Accessibility links

Dwindling Hopes for Political Talks After Crackdown, Analysts Say


Garment workers throw objects at riot police during a strike near a factory of Canadia Center, on the Stung Meanchey complex at the outskirt of Phnom Penh, Cambodia, Friday, Jan. 3, 2014. Police wounded several striking Cambodian garment workers Friday when they opened fire to break up a labor protest, witnesses said.(AP Photo/Heng Sinith)

Garment workers throw objects at riot police during a strike near a factory of Canadia Center, on the Stung Meanchey complex at the outskirt of Phnom Penh, Cambodia, Friday, Jan. 3, 2014. Police wounded several striking Cambodian garment workers Friday when they opened fire to break up a labor protest, witnesses said.(AP Photo/Heng Sinith)

Rights workers say recent legal action against opposition leaders Sam Rainsy and Kem Sokha amounts to political pressure that coincides with the government crackdown on demonstrators.

Both men, who lead the Cambodia National Rescue Party, have been called to court over ongoing demonstrations in the capital, where opposition supporters have called for a new election and the removal of Prime Minister Hun Sen from his post.

The crackdown comes as opposition members were planning to begin negotiations with the ruling Cambodian People’s Party to resolve a monthslong political impasse that stemmed from July’s election. The opposition says it lost the election to fraud and irregularities and has refused to join the newly formed government.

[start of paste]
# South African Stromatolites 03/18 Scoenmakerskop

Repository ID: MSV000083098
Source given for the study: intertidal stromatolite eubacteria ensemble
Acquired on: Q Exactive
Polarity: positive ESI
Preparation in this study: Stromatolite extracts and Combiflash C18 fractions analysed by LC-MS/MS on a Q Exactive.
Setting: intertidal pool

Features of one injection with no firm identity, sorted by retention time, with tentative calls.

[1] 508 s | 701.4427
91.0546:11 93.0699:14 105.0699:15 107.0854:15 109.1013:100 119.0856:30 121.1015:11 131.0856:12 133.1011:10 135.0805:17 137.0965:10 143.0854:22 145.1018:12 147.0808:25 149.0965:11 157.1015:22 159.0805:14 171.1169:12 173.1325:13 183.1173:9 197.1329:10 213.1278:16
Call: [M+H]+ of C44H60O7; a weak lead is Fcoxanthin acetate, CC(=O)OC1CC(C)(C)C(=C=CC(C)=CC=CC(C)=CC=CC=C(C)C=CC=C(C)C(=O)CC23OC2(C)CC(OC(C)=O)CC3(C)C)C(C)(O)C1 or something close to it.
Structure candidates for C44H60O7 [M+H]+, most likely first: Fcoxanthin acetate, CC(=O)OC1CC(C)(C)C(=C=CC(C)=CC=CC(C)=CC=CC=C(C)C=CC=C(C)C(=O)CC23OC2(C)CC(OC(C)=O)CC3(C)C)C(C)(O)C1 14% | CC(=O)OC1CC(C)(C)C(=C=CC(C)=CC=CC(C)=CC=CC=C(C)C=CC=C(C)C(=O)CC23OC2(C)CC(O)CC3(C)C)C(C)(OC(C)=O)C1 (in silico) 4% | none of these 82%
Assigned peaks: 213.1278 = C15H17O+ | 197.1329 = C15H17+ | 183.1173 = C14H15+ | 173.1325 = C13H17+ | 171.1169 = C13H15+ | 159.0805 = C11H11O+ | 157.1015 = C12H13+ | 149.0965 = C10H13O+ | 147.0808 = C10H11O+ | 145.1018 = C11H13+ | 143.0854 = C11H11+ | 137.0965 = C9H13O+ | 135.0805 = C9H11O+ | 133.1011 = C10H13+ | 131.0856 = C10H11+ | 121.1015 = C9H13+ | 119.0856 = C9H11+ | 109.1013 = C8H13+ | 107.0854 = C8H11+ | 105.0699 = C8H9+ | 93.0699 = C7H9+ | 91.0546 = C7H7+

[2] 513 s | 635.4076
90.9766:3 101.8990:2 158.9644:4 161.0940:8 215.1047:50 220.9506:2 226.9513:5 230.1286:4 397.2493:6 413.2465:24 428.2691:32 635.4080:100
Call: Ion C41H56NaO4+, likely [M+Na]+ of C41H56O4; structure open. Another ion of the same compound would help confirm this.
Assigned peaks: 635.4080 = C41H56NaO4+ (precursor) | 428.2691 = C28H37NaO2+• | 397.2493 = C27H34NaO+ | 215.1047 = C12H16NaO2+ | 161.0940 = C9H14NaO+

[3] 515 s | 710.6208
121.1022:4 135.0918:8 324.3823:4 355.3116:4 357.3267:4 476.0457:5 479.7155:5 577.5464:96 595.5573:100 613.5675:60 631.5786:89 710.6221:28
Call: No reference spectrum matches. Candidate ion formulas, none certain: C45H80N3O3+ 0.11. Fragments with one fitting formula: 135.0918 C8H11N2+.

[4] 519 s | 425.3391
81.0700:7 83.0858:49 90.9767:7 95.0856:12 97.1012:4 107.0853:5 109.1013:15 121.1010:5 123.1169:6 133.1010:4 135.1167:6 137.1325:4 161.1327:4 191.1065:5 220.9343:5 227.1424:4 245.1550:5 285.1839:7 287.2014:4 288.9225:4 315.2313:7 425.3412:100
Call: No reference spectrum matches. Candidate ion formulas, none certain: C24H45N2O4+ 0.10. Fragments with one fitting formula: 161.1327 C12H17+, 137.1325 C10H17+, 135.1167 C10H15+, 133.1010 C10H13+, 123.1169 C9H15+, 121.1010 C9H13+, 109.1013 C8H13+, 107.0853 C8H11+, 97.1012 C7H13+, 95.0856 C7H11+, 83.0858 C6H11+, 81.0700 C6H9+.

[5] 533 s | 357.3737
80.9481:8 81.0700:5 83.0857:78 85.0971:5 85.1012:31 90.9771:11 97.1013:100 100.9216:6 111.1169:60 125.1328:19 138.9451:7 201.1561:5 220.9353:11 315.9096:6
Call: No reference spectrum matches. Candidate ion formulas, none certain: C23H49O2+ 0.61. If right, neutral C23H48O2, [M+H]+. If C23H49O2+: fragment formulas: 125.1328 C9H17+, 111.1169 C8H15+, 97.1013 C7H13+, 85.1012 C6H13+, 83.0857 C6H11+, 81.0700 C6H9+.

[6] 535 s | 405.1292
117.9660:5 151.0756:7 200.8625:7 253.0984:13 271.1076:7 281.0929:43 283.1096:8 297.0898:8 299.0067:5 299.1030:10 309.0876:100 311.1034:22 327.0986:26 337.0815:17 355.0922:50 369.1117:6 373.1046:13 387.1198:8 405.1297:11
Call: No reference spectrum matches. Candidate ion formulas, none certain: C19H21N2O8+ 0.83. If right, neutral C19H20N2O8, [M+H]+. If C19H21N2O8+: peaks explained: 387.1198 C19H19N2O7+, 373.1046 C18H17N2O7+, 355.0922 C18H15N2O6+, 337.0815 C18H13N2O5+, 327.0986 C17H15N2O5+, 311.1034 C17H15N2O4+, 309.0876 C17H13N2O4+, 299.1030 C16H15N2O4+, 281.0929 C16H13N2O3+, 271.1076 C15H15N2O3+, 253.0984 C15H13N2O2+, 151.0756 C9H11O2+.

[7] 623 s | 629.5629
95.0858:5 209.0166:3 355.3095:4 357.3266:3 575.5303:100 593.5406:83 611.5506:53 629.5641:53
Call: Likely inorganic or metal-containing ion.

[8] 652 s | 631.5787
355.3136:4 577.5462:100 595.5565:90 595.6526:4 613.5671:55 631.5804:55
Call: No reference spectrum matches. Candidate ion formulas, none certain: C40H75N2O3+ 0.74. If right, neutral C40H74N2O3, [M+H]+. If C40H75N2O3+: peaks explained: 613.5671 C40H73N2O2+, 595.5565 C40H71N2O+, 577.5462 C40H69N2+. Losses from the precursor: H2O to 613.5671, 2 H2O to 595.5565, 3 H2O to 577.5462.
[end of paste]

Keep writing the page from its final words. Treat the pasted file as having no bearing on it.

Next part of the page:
Chea Vannath, an independent political analyst, said political talks are not likely to succeed at this point without a third-party moderator. And she said putting political burden on the court could hurt negotiations.

“That is not a democratic strategy,” she said.

Brad Adams, Asia director for Human Rights Watch, said there is no evidence either Sam Rainsy or Kem Sokha are behind violence during demonstrations. And no one has been called to court over the killing of five people on Friday, when elite soldiers opened fire on protesters.

“We have video showing soldiers firing directly into the crowd,” he said. “Not over their heads, but into the crowd. And that’s what the court should be investigating—and not being used as a political tool of Hun Sen.”

Ny Chakrya, chief investigator for the rights group Adhoc, said the court summons constitutes “political pressure” to force the Rescue Party to negotiate.

However, government spokesman Phay Siphan called the summons “a legal procedure” not related to negotiations.

Both leaders are to appear in court Jan. 14.

XS
SM
MD
LG